“Why you alone, pretty mami?”
I averted my eyes and attempted to walk around him, but he was one move ahead of me blocking my way when a voice crept up from behind me.
“Where you goin? We’ll take you there.” His last sentence seemed to wrap itself around me. I felt my skin crawl.
Before I had sense enough to get away, they were on either side of me, forcing me to walk in step with them. They bantered about my hair, my body, and the tight grip I had on the strap of my bag, entwining me in tobacco breath and the stench of man sweat.
They foresaw my every attempt at quickening my pace or falling back by circling around me. It was an empty street, though fairly open, so I knew they were leading me someplace else.
“Don’t worry. We’re gonna show you a good time,” they jested.
I cursed myself for leaving my can of pepper spray–the one my boyfriend had gotten for me in spite of my protests that it was unnecessary–and for not printing out the directions.
I concentrated my gaze on the road searching for other pedestrians, a passing car, an open window. My two “bodyguards”, as they referred to themselves, had slackened their pace and were veering right, gesturing to each other. I took the curve in the road and their distraction as a chance to run and slipped out from in between them.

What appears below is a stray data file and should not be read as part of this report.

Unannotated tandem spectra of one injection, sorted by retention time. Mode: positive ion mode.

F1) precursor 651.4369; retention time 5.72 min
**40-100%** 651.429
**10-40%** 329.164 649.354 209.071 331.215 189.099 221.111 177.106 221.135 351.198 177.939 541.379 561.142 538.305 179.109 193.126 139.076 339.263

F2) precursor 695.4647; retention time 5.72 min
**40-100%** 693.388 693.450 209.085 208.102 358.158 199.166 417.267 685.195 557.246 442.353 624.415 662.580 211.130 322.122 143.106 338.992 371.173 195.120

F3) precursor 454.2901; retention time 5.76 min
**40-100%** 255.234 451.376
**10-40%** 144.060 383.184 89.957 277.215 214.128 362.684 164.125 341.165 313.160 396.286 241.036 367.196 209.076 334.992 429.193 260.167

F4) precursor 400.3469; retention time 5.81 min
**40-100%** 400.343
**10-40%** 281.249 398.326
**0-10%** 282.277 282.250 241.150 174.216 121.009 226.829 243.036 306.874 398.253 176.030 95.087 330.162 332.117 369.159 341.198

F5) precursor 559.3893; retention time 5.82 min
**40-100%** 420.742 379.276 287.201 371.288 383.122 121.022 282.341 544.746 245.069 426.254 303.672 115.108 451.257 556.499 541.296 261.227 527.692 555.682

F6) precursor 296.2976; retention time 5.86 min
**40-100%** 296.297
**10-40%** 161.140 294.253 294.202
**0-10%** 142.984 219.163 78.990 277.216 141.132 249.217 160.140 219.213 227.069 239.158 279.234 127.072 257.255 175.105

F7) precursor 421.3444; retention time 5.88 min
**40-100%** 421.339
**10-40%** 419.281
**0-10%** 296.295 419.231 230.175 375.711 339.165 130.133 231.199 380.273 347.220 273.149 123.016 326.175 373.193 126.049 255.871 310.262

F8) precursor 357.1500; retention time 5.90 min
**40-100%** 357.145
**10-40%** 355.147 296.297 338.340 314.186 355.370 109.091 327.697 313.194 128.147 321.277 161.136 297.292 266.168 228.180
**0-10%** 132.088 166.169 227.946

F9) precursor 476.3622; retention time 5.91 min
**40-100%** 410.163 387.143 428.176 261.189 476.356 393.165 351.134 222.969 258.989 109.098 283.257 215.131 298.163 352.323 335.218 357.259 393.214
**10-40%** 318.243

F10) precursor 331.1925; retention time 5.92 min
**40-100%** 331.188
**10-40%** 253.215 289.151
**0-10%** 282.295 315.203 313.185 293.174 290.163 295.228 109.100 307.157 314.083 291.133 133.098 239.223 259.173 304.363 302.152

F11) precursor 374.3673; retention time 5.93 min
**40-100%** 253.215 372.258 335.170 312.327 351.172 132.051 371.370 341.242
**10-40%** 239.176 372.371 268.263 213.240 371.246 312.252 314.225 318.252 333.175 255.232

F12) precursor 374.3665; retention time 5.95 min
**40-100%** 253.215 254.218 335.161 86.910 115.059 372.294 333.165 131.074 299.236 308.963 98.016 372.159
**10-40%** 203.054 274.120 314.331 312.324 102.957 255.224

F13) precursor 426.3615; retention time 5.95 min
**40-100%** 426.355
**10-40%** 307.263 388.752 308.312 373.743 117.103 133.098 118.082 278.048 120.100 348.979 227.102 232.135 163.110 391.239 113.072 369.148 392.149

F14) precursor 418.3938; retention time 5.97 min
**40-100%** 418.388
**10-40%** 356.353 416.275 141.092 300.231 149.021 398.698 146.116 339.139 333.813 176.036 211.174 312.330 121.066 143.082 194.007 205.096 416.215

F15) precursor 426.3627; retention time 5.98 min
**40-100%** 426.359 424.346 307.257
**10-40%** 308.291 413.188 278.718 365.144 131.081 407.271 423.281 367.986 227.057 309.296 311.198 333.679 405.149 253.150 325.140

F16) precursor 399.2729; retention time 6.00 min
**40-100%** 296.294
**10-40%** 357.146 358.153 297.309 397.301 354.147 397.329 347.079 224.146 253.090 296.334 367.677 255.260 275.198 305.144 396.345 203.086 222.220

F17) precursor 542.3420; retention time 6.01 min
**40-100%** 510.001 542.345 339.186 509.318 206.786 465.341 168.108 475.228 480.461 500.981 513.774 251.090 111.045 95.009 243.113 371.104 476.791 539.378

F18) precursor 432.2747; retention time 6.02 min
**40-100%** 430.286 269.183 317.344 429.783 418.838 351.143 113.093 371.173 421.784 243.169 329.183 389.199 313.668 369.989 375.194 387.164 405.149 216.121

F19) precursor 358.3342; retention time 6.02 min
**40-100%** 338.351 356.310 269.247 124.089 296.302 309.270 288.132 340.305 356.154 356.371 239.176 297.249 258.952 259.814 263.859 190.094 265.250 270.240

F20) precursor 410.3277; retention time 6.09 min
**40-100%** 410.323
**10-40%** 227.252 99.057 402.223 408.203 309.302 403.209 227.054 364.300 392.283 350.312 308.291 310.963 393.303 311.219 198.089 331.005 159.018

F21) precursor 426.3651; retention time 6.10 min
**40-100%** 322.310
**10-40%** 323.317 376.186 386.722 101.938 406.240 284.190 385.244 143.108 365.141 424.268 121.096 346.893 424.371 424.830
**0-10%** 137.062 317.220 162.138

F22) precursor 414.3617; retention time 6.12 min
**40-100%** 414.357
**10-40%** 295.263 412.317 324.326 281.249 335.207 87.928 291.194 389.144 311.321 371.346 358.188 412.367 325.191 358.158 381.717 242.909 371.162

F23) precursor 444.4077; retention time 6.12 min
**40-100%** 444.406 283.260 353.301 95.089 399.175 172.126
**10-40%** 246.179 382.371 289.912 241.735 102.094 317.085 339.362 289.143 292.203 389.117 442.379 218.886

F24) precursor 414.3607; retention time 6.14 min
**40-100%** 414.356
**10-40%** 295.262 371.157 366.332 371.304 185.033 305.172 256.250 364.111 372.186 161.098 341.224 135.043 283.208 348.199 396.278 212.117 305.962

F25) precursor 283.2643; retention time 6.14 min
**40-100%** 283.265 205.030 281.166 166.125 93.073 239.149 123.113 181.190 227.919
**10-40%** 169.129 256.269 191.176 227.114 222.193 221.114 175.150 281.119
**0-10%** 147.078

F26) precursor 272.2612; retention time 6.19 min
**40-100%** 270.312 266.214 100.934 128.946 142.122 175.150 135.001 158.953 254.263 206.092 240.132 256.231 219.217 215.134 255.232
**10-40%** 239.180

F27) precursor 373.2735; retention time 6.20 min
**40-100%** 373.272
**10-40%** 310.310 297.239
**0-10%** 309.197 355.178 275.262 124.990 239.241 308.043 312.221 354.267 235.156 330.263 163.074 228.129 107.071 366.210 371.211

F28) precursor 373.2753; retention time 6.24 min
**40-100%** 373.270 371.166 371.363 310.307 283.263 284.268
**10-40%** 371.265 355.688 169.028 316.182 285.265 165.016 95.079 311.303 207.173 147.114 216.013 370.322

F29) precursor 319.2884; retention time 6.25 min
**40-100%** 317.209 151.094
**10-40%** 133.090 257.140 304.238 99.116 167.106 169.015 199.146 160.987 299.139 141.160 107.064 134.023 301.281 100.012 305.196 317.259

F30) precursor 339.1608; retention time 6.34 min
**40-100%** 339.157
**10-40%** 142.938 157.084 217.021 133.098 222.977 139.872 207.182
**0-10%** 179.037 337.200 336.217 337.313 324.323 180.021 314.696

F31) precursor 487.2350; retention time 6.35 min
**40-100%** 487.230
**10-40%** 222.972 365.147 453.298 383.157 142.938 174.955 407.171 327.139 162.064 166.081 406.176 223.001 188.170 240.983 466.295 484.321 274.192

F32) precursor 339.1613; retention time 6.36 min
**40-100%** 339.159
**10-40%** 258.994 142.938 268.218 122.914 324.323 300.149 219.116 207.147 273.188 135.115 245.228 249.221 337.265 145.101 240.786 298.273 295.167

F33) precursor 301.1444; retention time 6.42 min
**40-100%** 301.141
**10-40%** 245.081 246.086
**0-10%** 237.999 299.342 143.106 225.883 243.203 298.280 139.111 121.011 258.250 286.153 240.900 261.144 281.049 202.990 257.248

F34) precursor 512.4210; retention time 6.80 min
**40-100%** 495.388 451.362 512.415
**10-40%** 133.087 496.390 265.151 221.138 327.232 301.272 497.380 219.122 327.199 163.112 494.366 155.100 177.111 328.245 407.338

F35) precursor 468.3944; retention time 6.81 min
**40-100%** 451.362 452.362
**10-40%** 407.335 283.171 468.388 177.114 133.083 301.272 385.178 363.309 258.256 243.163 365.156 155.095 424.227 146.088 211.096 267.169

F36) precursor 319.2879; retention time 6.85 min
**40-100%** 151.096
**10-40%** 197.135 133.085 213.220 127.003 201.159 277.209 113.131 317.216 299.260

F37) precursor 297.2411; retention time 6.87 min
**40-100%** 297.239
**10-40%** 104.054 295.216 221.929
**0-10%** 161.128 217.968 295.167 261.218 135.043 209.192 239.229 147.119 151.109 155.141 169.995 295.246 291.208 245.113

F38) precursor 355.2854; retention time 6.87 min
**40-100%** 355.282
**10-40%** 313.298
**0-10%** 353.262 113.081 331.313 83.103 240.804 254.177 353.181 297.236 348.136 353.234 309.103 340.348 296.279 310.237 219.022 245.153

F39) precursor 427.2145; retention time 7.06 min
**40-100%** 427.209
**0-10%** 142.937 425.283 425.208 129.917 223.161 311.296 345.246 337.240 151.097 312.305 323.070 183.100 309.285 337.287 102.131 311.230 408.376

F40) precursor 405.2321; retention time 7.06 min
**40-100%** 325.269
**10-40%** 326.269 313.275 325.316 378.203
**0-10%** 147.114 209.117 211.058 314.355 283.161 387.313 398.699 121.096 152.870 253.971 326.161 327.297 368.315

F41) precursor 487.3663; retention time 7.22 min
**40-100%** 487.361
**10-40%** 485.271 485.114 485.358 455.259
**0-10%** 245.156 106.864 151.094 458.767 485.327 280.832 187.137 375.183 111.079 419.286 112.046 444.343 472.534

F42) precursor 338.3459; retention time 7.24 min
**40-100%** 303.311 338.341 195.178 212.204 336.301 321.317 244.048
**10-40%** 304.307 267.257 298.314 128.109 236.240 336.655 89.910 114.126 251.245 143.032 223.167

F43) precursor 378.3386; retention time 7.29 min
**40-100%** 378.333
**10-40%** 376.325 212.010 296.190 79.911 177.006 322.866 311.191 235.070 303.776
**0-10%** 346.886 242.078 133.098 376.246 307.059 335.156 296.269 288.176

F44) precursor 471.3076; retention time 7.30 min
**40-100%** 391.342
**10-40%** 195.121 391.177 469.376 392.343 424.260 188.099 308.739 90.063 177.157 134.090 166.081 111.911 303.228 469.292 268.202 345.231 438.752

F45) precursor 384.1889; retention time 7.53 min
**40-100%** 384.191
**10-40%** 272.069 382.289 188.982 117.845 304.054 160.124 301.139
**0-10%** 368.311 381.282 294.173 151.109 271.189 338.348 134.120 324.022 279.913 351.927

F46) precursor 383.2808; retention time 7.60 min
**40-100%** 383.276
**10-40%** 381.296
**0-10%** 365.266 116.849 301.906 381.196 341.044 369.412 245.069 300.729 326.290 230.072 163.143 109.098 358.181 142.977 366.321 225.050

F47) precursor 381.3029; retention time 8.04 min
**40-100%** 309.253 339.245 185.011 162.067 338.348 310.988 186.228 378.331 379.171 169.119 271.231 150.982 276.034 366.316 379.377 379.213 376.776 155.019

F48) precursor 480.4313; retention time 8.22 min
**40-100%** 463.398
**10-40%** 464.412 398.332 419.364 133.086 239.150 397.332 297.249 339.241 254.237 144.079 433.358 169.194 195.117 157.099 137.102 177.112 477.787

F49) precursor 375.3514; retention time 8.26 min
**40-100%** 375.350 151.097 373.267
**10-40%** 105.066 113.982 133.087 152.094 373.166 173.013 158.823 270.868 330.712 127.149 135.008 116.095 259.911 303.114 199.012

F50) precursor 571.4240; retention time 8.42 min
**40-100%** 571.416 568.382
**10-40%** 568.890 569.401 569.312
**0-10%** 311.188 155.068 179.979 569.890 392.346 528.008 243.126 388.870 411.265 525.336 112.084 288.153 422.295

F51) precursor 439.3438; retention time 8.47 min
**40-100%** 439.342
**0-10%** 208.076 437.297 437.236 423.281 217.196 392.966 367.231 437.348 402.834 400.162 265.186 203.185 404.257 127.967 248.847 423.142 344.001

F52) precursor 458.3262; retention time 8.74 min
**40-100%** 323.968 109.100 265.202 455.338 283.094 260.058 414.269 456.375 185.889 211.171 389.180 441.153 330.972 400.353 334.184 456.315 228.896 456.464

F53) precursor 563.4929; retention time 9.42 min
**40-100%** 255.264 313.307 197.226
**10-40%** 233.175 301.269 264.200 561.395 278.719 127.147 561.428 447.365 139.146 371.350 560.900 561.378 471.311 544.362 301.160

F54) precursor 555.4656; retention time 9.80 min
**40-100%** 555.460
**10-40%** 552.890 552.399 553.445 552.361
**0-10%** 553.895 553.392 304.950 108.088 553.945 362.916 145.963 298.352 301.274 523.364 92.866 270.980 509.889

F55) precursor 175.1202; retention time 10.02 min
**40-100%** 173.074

I ran, directionless, hammering my feet onto the pavement, unsure if they were running after me. Sweat and angry tears stung my eyes, blurring my vision. My ankles threatened to snap and my legs were beginning to cramp, but I kept on running, turning down more empty streets. It was the honk of an oncoming car that stopped me. I had run right in to an intersection. The volume seemed to be turned up around me–the heat, roaring engines, laughter, birds chirping–exploding in my eardrums, pecking at my skin.
When I finally walked through my boyfriend’s apartment door, I was exhausted, defeated, and trembling. I knew I had been lucky, but I was livid. I was angry for days after–angry at being told it was my fault, angry that I was afraid of leaving the house alone, angry at the two men that harassed me who would continue to assault other women, and angry at the the culture that made them believe they had some kind of right to me, my body.